Taiwanese smartphone giant HTC has reported an operating loss of NT$5.1 billion for the three months ending June 30, with an operating margin of negative 15.6 percent.
HTC has attributed its second quarter loss to a weak high-end demand at which it said was consistent with the current Android Market.
"While the current market climate is challenging, I firmly believe the measures we are putting in place to streamline our operations, improve efficiency and focus, and increase our momentum, will start to show results over the coming quarters," Cher Wang HTC CEO and chairwoman said.
"I am confident that our smartphone phone and connected devices strategy is the right one for HTC, and our corporate initiatives will ensure that we deliver on both our vision and business goals."
HTC's quarterly net loss after tax came in at NT$8 billion dollars, with the company posting revenues of NT$33 billion.
HTC said its year-on-year shipment volume increases were seen in select key emerging markets; however it produced no supporting data for this claim.
For the first quarter of 2015, HTC reported an operating profit of NT$20 million, net income of NT$360 million, and revenue of NT$41.52 billion.
Looking forward, HTC said it is expecting to invest in "promising new product areas", including virtual reality (VR), which the company said it is currently working with over one thousand developers on content creation over a wide spectrum of applications covering gaming, entertainment, and education.
HTC said the move into VR is to "ensure a compelling ecosystem" ahead of the launch of HTC Vive headset, currently tabled for release at the end of the year.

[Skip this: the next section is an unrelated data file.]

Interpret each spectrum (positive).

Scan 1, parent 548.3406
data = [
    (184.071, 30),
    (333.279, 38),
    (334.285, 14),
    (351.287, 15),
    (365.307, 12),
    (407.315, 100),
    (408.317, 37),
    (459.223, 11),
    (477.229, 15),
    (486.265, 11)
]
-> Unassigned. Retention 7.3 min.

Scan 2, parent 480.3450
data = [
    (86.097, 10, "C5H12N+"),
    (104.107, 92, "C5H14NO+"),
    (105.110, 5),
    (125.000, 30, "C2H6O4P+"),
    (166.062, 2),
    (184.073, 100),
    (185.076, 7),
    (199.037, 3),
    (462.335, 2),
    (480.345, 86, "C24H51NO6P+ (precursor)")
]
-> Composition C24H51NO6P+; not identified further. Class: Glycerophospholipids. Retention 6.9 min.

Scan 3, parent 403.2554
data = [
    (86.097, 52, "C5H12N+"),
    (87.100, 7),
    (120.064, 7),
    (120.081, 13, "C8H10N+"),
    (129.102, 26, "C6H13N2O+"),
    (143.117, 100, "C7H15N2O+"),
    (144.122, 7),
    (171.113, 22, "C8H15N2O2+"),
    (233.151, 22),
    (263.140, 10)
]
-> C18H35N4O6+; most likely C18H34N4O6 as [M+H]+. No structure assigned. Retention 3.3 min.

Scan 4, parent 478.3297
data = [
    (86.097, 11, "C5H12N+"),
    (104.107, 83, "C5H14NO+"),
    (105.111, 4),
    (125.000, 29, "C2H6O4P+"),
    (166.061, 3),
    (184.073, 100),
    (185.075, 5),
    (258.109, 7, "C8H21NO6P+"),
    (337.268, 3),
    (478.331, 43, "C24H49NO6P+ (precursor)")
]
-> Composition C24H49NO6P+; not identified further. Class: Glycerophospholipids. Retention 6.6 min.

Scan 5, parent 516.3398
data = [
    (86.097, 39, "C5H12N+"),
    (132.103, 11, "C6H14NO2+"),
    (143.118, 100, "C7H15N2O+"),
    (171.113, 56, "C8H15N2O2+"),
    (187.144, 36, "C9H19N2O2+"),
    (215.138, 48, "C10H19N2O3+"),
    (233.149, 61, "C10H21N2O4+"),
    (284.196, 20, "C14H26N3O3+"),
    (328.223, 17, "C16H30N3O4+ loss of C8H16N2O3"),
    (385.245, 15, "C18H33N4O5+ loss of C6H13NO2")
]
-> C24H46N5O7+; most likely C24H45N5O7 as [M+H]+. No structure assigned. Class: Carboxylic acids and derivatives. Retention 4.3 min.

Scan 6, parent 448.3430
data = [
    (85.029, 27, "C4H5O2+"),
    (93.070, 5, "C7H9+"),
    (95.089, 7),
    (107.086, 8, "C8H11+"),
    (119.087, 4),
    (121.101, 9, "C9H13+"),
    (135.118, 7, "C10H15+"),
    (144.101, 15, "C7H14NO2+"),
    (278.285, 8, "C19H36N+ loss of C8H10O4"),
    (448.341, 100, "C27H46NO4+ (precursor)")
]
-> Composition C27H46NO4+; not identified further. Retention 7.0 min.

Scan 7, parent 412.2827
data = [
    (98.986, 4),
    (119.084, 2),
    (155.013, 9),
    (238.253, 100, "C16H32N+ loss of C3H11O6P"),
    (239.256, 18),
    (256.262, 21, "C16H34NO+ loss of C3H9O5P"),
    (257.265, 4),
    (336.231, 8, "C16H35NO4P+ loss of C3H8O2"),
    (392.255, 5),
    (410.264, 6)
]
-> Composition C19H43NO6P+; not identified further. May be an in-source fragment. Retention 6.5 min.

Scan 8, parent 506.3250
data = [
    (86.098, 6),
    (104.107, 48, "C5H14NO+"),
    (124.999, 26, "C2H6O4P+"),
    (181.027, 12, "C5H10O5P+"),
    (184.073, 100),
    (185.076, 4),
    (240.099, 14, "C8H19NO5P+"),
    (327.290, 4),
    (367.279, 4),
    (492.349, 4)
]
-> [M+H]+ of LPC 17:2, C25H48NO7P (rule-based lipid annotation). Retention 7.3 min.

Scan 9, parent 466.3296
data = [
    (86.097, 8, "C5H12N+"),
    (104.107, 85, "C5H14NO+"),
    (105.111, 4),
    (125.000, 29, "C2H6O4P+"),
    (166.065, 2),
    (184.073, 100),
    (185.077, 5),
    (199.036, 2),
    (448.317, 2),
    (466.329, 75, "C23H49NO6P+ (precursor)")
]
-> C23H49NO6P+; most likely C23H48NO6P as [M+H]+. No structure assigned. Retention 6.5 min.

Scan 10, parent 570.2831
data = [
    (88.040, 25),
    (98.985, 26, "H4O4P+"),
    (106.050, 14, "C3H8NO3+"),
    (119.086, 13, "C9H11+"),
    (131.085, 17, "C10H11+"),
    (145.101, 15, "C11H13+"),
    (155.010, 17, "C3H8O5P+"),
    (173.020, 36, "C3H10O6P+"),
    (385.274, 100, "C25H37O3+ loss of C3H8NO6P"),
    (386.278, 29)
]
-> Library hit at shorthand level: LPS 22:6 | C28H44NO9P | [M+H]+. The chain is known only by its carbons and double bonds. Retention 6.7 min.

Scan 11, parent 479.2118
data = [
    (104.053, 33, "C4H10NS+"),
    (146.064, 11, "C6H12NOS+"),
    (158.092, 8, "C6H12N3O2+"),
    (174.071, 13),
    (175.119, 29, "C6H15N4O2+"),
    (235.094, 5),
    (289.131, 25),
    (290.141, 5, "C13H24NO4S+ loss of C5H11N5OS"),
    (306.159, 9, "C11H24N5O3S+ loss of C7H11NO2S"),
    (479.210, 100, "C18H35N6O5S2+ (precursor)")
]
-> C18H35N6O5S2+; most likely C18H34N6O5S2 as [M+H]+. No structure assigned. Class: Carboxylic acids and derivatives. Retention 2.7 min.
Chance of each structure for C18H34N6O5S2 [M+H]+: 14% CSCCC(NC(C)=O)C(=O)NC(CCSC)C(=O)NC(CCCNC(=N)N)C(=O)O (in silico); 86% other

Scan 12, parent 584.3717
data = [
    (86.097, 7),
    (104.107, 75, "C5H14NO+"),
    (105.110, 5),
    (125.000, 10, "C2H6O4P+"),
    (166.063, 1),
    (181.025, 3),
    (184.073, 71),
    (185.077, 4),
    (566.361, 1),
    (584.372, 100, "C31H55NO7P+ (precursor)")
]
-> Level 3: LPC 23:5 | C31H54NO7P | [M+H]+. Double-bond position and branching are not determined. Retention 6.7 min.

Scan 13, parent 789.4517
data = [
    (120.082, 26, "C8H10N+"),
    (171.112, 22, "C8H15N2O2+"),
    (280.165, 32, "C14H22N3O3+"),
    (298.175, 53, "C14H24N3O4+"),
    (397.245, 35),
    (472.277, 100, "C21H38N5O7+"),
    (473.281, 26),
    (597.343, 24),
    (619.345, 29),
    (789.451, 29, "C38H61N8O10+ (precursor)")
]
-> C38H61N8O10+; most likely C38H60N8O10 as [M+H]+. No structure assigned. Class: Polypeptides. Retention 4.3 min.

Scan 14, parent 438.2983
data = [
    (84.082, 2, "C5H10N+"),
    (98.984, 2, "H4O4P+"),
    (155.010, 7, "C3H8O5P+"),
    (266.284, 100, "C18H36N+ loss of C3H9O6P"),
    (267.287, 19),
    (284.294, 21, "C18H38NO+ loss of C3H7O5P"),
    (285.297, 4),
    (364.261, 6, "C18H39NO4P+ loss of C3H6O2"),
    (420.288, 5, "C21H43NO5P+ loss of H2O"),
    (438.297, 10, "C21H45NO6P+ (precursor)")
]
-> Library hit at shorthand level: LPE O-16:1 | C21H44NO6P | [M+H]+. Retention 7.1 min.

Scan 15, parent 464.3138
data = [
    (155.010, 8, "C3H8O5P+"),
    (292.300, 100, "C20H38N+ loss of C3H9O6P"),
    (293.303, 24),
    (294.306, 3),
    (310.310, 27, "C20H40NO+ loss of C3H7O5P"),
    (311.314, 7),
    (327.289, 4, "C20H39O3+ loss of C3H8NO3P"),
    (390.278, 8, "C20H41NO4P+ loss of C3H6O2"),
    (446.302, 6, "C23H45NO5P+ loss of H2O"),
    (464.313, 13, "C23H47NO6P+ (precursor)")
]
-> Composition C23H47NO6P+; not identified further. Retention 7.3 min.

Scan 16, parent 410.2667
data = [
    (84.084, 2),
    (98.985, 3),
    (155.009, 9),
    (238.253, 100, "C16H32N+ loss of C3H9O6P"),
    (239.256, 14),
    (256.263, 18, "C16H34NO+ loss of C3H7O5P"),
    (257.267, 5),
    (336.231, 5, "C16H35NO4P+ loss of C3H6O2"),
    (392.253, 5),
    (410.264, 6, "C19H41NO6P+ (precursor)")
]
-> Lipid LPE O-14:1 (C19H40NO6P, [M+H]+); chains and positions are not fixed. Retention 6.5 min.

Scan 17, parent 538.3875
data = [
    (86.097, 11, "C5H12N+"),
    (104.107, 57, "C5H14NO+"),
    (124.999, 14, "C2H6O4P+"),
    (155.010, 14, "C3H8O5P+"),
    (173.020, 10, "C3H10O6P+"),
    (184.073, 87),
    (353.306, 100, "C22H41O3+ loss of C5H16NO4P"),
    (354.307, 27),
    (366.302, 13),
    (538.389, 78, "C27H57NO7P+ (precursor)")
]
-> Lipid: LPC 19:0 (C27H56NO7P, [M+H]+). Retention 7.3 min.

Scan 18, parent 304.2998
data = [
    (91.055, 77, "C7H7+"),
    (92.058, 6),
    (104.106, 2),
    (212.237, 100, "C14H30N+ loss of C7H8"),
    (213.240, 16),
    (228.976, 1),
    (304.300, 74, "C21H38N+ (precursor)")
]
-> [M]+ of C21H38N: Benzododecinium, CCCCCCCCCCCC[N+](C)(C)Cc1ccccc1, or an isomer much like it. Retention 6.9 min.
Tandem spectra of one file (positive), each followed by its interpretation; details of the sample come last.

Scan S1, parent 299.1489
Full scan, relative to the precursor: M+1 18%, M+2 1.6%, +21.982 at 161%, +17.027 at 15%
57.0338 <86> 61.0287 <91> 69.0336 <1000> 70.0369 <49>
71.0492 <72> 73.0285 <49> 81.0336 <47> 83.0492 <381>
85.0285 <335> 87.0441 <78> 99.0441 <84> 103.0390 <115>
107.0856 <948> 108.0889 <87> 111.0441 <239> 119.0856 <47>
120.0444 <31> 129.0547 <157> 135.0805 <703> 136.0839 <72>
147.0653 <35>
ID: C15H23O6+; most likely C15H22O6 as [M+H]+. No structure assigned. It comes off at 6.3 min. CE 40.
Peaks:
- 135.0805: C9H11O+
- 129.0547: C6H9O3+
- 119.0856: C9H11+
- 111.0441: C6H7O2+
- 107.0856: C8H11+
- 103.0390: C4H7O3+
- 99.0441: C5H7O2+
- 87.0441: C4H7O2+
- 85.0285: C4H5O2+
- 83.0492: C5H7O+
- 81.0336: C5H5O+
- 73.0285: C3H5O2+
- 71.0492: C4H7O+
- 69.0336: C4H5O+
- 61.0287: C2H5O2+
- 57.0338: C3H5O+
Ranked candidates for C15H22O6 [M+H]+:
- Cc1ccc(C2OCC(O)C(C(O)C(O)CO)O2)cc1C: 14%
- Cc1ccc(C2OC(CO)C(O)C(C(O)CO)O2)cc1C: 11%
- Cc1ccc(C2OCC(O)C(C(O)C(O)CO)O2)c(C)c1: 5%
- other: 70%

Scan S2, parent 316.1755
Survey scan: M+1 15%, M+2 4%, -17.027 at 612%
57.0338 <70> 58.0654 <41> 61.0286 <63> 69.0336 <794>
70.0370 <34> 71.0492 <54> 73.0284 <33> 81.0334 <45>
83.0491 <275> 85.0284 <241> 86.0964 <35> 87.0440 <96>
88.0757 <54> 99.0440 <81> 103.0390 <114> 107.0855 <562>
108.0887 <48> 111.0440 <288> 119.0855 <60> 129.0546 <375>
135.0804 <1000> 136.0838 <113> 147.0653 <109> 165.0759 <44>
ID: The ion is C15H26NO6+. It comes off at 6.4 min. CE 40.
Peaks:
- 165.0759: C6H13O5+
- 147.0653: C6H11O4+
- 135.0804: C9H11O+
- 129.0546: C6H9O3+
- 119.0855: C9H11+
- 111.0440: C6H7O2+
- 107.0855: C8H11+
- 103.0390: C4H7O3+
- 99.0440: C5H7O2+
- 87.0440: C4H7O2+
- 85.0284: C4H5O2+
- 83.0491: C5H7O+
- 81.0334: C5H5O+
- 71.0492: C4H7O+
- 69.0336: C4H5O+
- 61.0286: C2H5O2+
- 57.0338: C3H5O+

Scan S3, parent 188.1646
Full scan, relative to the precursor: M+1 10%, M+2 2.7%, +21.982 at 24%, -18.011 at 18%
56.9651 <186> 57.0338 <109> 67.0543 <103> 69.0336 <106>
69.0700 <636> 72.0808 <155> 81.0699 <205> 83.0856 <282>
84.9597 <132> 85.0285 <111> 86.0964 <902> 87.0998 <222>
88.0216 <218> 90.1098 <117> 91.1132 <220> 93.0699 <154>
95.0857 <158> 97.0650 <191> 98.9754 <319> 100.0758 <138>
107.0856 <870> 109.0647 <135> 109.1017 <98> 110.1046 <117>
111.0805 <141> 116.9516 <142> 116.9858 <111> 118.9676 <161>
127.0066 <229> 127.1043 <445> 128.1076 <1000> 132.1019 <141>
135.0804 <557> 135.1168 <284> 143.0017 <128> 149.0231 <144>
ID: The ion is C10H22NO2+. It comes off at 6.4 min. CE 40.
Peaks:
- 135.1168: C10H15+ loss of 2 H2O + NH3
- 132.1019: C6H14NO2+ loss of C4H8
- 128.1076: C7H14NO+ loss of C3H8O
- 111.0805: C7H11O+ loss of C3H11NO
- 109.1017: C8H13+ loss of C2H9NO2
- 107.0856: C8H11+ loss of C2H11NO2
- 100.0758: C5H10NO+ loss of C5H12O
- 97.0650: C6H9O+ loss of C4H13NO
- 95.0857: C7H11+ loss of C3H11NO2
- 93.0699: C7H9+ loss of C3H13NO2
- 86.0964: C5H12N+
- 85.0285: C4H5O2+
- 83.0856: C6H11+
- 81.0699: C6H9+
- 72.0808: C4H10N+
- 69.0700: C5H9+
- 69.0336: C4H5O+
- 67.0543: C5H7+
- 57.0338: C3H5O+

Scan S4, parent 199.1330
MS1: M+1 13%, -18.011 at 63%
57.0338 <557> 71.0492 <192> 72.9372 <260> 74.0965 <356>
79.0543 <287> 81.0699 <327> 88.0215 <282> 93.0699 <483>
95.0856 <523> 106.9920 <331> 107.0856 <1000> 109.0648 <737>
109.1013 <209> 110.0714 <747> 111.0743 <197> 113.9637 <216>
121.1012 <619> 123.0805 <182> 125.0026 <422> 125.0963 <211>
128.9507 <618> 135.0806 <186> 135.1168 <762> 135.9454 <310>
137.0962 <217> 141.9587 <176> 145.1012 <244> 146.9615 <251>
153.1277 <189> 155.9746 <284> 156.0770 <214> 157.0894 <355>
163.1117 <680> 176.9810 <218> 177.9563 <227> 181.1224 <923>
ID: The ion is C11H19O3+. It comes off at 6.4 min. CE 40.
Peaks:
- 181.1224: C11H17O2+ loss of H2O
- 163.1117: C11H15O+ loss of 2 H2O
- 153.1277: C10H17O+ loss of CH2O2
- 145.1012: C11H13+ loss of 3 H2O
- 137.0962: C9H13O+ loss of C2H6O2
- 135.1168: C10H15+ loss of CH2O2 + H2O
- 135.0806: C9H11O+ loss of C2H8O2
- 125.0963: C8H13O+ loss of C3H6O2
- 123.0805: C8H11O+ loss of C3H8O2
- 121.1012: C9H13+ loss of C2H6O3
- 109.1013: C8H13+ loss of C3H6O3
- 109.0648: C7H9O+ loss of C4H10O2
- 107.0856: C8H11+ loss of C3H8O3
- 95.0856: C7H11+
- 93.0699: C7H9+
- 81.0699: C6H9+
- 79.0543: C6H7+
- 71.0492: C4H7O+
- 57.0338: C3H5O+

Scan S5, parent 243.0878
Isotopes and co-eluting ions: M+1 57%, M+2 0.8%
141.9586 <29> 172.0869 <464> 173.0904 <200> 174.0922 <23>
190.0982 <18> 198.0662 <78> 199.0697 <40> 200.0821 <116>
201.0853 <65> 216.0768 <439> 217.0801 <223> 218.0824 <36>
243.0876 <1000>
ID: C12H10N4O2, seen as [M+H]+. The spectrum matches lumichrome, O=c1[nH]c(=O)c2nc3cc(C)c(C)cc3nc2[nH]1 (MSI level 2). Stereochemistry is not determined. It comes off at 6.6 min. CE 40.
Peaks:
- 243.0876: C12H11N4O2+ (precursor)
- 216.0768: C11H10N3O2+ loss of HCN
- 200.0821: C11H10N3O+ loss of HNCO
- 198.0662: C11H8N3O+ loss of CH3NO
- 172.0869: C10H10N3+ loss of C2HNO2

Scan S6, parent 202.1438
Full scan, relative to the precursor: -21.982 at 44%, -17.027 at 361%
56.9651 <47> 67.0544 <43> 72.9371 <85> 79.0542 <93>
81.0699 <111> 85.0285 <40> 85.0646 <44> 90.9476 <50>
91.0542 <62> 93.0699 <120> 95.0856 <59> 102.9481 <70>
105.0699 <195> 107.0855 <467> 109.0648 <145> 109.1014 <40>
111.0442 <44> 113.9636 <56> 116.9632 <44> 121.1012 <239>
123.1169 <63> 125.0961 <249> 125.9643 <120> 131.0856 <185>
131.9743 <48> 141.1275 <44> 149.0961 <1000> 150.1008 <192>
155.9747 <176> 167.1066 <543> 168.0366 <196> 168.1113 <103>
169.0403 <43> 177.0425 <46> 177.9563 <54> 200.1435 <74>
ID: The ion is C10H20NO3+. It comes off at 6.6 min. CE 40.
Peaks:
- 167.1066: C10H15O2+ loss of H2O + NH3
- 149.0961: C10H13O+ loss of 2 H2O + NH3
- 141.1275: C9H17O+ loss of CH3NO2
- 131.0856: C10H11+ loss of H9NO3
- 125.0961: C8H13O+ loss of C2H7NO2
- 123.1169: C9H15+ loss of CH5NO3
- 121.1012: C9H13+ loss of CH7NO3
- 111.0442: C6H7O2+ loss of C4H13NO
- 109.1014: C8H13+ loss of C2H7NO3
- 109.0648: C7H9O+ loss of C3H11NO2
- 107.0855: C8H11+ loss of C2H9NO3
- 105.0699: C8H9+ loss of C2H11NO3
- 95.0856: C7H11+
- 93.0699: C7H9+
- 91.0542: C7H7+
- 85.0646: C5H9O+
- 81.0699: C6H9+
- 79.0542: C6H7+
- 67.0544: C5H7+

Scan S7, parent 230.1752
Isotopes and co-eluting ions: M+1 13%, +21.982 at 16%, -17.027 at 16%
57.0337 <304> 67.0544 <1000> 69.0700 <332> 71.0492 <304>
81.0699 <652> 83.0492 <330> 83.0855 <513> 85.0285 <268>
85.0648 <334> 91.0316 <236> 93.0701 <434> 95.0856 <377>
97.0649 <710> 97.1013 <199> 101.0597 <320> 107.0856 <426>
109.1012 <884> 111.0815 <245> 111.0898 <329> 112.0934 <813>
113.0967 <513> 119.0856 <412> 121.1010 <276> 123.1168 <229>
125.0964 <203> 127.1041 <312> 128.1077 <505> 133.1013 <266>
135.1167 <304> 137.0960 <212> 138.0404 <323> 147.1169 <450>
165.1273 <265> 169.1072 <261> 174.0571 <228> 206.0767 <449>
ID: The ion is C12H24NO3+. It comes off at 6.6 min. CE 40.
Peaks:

For the third quarter -- which only ended a week ago -- HTC expects its revenue to be in the ballpark of NT$20 billion. HTC also said it has begun to implement "company-wide efficiency measures" it hopes will reduce operating costs across the organisation and ensure resources are "appropriately allocated to future growth".
Last month, it was reported that Android boasted 1.4 billion active users, which saw the mobile operating system secure its lead as the world's most widely used operating system.
However, in August, the International Data Corporation (IDC) predicted that worldwide smartphone growth this year is expected to slow to 10.4 percent, with the once booming smartphone market in China taking the biggest hit; expected to grow by only 1.2 percent, down from growth of 19.7 percent last year.
The IDC found that China was behind 32.2 percent of all new smartphone shipments in 2014, however, China's share of the overall market is expected to drop to 23.1 percent by 2019.